In celebration of the release of THE MIDNIGHT CIRCUS by Jane Yolen, Tachyon presents glimpses from the book that “delights, confounds, and challenges.” (Gregory Maguire, author of Wicked and A Wild Winter Swan).
The Weaver of Tomorrow
Once, on the far side of yesterday, there lived a girl who wanted to know the future. She was not satisfied with knowing that the grass would come up each spring and that the sun would go down each night. The true knowledge she desired was each tick of tomorrow, each fall and each failure, each heartache and each pain, that would be the portion of every man. And because of this wish of hers, she was known as Vera, which is to say, True.
At first it was easy enough. She lived simply in a simple town, where little happened to change a day but a birth or a death that was always expected. And Vera awaited each event at the appointed bedside and, in this way, was always the first to know.
But as with many wishes of the heart, hers grew from a wish to a desire, from a desire to an obsession. And soon, knowing the simple futures of the simple people in that simple town was not enough for her.
“I wish to know what tomorrow holds for everyone,” said Vera. “For every man and woman in our country. For every man and woman in our world.”
“It is not good, this thing you wish,” said her father.
But Vera did not listen. Instead she said, “I wish to know which king will fall and what the battle, which queen will die and what the cause. I want to know how many mothers will cry for babies lost and how many wives will weep for husbands slain.”
And when she heard this, Vera’s mother made the sign against the Evil One, for it was said in their simple town that the future was the Devil’s dream.
But Vera only laughed and said loudly, “And for that, I want to know what the Evil One himself is doing with his tomorrow.”
Since the Evil One himself could not have missed her speech, the people of the town visited the mayor and asked him to send Vera away.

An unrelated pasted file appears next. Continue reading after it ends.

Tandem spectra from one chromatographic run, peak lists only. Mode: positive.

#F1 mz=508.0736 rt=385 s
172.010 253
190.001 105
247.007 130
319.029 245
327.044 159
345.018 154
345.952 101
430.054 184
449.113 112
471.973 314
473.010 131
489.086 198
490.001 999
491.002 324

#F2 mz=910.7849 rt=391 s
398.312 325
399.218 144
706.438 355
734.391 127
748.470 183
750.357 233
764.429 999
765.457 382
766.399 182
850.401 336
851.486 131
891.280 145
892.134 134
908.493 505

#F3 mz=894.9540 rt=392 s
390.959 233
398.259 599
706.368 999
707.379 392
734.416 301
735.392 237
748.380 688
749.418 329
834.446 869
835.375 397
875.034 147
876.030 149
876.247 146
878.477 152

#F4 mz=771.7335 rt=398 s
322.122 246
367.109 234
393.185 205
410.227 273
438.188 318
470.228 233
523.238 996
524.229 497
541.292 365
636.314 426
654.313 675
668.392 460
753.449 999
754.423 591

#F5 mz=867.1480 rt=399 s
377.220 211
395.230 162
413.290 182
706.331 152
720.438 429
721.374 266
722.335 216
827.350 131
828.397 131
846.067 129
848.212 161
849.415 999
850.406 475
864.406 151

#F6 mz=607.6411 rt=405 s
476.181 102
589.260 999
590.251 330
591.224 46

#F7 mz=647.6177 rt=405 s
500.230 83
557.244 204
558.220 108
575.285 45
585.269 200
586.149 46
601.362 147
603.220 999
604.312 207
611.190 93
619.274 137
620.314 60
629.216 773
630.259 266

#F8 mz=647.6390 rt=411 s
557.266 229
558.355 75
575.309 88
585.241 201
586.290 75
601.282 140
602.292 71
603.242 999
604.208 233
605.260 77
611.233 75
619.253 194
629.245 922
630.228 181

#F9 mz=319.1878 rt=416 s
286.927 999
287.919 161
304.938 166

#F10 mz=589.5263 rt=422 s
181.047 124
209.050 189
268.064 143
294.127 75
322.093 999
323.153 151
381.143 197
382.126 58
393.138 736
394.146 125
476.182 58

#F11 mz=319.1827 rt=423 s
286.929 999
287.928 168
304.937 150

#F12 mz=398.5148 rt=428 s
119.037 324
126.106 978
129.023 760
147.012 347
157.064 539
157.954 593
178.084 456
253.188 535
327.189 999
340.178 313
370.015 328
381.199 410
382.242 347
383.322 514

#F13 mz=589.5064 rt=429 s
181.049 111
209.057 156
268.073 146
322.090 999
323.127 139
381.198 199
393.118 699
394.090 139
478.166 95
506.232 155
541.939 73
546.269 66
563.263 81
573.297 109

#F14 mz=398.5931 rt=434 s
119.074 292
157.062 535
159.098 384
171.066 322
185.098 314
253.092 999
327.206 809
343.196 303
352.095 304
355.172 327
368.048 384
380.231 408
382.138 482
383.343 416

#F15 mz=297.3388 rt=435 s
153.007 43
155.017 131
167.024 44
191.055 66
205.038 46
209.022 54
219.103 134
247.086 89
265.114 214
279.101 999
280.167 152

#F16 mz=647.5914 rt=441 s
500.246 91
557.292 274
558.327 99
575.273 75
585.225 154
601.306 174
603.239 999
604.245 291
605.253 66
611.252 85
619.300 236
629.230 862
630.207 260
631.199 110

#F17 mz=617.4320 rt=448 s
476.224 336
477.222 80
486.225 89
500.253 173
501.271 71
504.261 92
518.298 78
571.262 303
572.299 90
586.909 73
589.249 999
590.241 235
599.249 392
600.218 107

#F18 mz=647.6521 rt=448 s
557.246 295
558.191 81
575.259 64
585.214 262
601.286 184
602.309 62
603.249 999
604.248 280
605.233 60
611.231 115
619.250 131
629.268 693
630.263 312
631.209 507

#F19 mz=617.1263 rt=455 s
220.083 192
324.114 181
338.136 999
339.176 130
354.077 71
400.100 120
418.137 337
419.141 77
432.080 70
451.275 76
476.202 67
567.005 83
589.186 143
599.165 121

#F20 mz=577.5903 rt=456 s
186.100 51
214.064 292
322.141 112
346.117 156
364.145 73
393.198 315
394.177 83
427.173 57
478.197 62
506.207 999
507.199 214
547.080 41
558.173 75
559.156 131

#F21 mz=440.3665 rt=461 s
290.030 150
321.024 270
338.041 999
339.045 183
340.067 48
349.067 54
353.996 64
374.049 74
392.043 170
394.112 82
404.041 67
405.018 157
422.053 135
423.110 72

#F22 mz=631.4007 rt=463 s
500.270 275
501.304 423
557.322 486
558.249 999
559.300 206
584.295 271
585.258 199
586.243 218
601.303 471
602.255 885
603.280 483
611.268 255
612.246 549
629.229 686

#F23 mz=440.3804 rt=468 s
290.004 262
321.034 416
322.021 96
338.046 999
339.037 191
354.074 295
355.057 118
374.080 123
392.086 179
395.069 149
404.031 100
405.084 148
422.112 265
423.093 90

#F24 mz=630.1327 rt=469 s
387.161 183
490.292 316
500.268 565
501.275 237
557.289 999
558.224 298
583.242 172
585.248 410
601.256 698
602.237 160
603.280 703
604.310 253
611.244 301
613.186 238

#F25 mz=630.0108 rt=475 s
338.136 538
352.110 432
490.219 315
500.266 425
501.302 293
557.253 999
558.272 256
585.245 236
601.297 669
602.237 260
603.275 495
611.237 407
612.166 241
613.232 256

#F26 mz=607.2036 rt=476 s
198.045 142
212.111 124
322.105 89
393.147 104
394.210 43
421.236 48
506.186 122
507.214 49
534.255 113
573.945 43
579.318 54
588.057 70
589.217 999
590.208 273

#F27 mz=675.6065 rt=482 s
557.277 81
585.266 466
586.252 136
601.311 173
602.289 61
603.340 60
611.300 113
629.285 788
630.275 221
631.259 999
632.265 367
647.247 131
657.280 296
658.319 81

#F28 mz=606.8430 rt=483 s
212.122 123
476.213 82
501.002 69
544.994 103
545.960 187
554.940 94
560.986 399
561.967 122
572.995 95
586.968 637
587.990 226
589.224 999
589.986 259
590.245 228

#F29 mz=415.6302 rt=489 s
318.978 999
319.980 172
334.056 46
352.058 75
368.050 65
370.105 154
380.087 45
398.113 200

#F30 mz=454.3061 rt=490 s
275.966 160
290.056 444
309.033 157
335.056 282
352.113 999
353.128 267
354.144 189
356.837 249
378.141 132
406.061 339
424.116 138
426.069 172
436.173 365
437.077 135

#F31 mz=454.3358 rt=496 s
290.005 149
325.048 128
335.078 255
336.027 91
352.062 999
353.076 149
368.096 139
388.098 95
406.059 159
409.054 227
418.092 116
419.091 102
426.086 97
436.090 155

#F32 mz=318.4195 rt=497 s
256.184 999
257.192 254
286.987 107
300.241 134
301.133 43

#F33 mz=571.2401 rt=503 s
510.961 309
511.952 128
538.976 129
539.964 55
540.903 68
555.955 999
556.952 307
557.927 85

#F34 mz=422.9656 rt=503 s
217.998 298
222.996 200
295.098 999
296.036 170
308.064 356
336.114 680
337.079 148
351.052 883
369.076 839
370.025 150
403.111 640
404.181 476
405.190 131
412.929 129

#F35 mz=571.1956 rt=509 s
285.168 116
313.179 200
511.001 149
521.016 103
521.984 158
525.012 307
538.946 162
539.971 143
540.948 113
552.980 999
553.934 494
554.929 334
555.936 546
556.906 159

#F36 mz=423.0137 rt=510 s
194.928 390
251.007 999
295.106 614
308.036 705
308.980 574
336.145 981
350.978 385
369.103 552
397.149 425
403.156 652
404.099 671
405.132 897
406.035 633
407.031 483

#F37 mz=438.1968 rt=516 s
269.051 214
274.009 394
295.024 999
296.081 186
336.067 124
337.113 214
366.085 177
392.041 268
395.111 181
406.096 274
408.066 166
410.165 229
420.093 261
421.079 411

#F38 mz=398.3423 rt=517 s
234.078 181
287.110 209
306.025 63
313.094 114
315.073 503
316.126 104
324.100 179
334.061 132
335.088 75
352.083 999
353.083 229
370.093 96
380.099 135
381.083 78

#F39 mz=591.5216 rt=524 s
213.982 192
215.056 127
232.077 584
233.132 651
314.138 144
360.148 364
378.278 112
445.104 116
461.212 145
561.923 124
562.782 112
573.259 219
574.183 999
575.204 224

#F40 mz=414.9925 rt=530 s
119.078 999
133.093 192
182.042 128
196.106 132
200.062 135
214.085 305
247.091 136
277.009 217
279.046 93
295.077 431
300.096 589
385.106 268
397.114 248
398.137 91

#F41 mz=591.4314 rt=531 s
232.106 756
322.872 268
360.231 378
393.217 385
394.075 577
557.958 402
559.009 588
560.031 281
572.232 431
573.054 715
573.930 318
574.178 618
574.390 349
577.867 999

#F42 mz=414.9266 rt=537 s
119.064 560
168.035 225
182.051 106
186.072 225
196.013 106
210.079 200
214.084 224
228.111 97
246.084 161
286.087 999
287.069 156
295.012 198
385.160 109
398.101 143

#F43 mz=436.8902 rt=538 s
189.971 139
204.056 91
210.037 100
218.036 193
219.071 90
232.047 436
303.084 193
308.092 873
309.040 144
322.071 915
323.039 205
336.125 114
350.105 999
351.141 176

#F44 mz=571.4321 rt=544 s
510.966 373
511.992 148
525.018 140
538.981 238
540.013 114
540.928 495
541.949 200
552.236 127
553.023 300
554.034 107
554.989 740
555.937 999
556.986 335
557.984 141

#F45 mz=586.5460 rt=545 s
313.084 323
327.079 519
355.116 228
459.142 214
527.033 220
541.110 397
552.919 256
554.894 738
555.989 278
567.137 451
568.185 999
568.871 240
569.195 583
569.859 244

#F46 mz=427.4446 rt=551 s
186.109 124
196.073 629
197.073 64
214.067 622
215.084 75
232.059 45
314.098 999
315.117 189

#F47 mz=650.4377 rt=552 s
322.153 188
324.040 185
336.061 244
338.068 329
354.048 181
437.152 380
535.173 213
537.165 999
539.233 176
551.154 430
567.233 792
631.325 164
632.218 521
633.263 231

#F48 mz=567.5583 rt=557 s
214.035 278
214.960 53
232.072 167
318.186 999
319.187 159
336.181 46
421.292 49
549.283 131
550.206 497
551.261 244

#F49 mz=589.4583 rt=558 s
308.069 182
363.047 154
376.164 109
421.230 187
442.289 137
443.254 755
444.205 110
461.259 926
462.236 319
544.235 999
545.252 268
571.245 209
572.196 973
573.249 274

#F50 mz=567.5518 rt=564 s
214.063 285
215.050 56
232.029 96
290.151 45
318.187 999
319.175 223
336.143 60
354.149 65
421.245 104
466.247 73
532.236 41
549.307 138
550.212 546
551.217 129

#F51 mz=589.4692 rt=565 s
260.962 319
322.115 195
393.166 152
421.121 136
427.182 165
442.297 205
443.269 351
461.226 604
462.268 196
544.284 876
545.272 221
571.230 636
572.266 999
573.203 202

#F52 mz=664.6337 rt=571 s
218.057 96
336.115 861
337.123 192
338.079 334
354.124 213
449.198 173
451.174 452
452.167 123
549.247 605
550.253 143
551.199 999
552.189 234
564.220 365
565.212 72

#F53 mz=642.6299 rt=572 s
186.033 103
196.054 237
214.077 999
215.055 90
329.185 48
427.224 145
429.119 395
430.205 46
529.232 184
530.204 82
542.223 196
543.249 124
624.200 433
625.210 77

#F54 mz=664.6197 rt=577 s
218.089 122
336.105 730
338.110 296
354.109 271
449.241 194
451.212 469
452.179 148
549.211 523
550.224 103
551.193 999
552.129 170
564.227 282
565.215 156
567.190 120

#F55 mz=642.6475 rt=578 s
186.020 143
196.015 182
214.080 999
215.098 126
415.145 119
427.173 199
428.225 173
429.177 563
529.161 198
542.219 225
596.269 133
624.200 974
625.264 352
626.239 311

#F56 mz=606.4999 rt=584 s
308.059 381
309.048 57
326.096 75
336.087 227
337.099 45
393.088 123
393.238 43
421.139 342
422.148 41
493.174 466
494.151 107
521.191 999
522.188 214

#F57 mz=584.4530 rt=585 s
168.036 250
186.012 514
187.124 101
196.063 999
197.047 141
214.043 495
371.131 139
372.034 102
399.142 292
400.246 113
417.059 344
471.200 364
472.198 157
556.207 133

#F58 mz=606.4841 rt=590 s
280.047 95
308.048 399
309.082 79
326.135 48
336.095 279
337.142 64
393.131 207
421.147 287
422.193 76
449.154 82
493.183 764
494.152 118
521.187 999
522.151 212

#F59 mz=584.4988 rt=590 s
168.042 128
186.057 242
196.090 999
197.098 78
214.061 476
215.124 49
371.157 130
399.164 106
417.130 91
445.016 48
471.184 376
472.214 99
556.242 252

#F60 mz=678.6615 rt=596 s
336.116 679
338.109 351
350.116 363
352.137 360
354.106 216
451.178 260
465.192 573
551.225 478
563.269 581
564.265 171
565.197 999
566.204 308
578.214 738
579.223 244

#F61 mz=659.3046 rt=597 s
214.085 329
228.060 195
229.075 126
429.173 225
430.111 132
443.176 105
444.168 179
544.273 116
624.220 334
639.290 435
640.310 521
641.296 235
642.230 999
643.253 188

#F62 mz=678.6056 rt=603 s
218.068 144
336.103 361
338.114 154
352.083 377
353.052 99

The mayor took Vera and her mother and father, and they sought out theold man who lived in the mountain, who would answer one question a year. And they asked him what to do about Vera.
The old man who lived in the mountain, who ate the seeds that flowers dropped and the berries that God wrought, and who knew all about yesterdays and cared little about tomorrow, said, “She must be apprenticed to the Weaver.”
“A weaver!” said the mayor and Vera’s father and her mother all at once. They thought surely that the old man who lived in the mountain had at last gone mad.
But the old man shook his head. “Nor a weaver, but the Weaver, the Weaver of Tomorrow. She weaves with a golden thread and finishes each piece with a needle so fine that each minute of the unfolding day is woven into her work. They say that once every hundred years there is need for an apprentice, and it is just that many years since one has been found.”
“Where docs one find this Weaver?” asked the mayor.
“Ah, that I cannot say,” said the old man who lived in the mountain, “for I have answered one question already.” And he went back to hiscave and rolled a stone across the entrance, a stone small enough to let the animals in but large enough to keep the townspeople out.
“Never mind,” said Vera. “I would be apprenticed to this Weaver. And not even the Devil himself can keep me from finding her.”
And so saying, she left the simple town with nothing but the clothes upon her back. She wandered until the hills got no higher but the valleys got deeper. She searched from one cold moon until the next. And at last, without warning, she came upon a cave where an old woman in black stood waiting.
“You took the Devil’s own time coming,” said the old woman.
“It was not his time at all,” declared Vera.
“Oh, but it was,” said the old woman, as she led the girl into the cave.
And what a wondrous place the cave was. On one wall hung skeins of yarn of rainbow colors. On the other walls were tapestries of delicate design. In the center of the cave, where a single shaft of sunlight fell, was the loom of polished ebony, higher than a man and three times as broad, with a shuttle that flew like a captive blackbird through the golden threads of the warp.